Pray for opportunities, for vision, and for excitement tied to God’s priorities. And, uh, pray that on the 16th (our first meeting) we’ll have at least a few folks there…

A few years ago, someone I worked with at the time invited folks to attend a ‘Dynamic Marriage‘ class he was facilitating at his church.  We got a lot out of it, and have in fact made some weak efforts to bring it our church.  (Weak meaning, talked about it amongst ourselves, talked it up a few times to folks at church, introduced some of the materials at a mens’ retreat…  but mostly just talked.)  This isn’t a ‘on my turf’ thing, but our friend’s church is a half hour away.  Packing up the kids and schlepping a half hour away to go meet with folks you don’t know at first?  Likely a stopper to getting this kind of information in the hands of most of our fellow church members or in the hands of other folks in our local community.  We were surprised by another reaction in class this evening, though.  When it was our turn to introduce ourselves, we said that we had been through the class before, thought a lot of it, and had considered taking it back to our church, but hadn’t really done anything substantial there.  I was surprised to hear the question “your church?”.  Realized we surprised folks by not being from their church.  May even have surprised them by suggesting that we were not considering joining their church.  May be just my read on their reaction: maybe they were just generally curious.   But it made me think some more when we got home…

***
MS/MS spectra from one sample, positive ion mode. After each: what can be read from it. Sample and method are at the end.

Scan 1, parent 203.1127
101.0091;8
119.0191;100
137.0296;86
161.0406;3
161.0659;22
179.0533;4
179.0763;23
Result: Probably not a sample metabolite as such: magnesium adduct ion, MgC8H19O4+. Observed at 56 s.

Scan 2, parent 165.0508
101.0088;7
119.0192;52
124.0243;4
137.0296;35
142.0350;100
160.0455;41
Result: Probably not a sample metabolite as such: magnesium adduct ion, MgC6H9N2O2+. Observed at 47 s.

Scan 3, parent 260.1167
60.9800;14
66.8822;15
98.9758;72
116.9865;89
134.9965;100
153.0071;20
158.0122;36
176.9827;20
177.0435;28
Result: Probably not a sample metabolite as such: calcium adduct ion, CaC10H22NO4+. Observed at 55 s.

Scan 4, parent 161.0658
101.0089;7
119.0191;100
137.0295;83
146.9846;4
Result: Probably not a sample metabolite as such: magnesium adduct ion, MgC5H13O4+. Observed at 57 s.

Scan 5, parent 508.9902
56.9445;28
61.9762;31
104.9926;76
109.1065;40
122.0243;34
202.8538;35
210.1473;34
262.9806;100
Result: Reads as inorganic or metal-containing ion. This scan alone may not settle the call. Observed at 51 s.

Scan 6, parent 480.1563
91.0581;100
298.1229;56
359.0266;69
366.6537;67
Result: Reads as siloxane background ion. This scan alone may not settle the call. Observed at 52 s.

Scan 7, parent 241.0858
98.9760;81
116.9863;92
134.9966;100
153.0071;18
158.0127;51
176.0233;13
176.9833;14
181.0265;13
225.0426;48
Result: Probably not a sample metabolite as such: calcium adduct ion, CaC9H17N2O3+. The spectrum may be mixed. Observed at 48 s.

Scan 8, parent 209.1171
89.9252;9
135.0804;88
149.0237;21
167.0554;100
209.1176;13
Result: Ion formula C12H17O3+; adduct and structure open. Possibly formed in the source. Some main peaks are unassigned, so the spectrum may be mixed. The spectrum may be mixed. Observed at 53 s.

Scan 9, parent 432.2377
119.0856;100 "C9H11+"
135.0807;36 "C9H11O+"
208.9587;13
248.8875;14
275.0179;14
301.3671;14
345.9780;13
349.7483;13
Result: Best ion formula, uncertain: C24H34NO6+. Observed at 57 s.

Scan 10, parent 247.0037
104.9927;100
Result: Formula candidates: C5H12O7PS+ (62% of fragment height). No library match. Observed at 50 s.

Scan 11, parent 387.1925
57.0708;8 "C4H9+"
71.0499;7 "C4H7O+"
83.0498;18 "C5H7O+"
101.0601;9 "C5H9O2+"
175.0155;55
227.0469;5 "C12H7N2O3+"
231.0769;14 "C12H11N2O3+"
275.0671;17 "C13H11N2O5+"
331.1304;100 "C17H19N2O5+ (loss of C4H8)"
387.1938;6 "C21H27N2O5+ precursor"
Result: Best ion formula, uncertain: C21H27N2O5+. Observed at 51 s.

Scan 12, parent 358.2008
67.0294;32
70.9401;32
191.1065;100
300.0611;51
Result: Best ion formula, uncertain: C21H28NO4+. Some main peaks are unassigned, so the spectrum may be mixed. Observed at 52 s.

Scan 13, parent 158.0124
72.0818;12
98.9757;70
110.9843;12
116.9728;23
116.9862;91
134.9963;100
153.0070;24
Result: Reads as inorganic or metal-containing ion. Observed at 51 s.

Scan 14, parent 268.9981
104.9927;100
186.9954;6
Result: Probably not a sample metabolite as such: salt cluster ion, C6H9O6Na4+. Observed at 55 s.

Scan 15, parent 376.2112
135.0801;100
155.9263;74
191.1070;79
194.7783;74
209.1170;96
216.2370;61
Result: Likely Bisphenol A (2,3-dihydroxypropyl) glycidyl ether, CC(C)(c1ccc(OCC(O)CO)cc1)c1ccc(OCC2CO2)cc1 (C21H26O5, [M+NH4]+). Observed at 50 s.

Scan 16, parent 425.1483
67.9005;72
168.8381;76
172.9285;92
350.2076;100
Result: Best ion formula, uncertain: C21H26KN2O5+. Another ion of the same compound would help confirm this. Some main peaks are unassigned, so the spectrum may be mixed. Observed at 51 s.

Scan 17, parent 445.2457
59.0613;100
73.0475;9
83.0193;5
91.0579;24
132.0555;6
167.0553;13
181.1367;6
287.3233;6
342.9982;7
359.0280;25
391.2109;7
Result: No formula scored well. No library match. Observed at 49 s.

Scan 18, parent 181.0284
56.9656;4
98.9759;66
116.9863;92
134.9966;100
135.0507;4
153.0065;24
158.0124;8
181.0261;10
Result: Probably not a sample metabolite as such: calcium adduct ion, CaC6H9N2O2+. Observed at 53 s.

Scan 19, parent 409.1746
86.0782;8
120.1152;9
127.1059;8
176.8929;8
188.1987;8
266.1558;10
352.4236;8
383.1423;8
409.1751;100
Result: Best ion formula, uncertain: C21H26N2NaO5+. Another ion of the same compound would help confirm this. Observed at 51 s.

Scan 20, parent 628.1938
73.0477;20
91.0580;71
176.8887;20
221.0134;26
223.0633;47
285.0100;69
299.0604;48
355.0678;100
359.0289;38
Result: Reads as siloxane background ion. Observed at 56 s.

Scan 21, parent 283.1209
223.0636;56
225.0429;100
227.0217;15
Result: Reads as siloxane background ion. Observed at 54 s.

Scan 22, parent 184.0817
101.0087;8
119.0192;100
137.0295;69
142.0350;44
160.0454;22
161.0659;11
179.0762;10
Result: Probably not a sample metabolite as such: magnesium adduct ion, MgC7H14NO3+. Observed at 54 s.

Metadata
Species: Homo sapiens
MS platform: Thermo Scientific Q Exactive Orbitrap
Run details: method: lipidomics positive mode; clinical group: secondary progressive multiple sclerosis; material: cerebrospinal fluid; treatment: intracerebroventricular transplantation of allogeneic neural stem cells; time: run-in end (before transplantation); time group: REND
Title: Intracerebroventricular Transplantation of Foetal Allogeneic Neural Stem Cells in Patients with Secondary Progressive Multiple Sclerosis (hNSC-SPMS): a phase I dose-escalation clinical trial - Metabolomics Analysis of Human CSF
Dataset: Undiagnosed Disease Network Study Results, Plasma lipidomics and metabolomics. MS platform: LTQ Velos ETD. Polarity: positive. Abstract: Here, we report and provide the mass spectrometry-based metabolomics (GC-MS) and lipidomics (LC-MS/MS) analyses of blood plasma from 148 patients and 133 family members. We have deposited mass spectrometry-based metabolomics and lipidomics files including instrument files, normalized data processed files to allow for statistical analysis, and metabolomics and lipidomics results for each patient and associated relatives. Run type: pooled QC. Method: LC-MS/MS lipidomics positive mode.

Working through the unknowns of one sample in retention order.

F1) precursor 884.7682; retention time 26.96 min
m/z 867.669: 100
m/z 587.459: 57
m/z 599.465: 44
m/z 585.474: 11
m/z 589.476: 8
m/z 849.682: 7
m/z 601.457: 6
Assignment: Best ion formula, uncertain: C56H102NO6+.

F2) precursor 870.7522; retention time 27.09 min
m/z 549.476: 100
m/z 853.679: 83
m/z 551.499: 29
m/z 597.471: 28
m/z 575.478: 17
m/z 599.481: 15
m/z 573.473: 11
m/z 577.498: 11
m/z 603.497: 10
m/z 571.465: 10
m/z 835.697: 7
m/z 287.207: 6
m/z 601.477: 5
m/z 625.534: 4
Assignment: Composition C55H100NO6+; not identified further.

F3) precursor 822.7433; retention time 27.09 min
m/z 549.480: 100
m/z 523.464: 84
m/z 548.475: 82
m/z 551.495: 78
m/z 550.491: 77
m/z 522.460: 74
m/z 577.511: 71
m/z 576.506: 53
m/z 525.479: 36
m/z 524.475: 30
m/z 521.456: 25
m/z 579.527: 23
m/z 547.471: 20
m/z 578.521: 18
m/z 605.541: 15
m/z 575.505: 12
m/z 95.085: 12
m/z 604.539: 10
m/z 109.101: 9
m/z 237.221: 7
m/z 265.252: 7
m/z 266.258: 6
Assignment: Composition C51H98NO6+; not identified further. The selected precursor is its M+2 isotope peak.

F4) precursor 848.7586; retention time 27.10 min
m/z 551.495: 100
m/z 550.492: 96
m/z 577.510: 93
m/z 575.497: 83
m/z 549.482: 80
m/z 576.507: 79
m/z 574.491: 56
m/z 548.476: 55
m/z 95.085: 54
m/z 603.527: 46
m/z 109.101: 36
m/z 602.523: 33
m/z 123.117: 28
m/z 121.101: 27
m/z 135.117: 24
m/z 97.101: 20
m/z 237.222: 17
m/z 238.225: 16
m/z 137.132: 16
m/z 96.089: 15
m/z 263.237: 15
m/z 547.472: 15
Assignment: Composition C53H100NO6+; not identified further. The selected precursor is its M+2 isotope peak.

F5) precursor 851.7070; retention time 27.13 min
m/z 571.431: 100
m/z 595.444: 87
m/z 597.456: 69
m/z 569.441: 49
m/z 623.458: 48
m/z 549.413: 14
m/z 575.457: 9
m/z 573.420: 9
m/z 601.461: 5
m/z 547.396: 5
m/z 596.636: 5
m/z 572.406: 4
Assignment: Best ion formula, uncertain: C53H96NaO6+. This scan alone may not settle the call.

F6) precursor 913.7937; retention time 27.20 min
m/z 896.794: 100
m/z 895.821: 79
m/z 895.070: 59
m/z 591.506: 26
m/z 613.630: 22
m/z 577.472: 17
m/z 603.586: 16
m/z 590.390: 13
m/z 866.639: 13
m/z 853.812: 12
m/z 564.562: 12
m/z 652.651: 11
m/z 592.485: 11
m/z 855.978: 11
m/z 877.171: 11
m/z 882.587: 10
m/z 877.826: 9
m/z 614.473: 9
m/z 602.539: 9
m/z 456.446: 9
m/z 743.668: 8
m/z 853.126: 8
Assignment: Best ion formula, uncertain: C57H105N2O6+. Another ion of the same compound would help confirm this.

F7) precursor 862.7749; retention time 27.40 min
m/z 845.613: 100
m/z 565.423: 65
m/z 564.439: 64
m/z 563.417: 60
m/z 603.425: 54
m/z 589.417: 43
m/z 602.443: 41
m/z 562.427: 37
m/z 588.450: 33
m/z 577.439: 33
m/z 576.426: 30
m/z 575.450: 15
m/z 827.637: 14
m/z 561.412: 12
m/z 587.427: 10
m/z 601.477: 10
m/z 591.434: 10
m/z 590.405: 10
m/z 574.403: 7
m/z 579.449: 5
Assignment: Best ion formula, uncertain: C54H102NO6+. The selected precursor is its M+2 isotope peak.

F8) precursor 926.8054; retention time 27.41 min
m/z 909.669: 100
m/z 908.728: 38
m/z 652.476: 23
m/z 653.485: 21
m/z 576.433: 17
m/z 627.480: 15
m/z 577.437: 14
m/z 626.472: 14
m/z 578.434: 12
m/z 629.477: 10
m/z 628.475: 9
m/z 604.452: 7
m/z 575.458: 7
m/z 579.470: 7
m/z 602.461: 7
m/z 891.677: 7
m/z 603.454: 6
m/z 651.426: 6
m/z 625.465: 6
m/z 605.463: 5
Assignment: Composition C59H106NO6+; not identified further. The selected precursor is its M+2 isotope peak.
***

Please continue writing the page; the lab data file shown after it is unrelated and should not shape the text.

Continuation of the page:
I realized in “our” church, I’d likely have had the same reaction.  If someone’s in my church, I assume they’re a member, visiting to consider becoming a member, or visiting because some member made a reach out.  But not just visiting, or  visiting to interact in a program that my church doesn’t have, or heck, visiting to interact with another area of God’s church.  Intellectually I realize His church unimaginably wider/deeper/more diverse than my little pew bench.  But someone I’m still my little pew bench focused.  That pew bench focus is broken up a bit when I think about sharing with the less fortunate via missions or charitable giving, but I can’t say that I necessarily think beyond that to sharing of a less one-way directed manner.

Not sure what to do with these thoughts, as yet…  just thinking them.  Wondering if there’s some interaction there with the high school ministry, or that long thought about clowning ministry.  But it’s making me think about broadening that horizon a bit more than just that pew bench.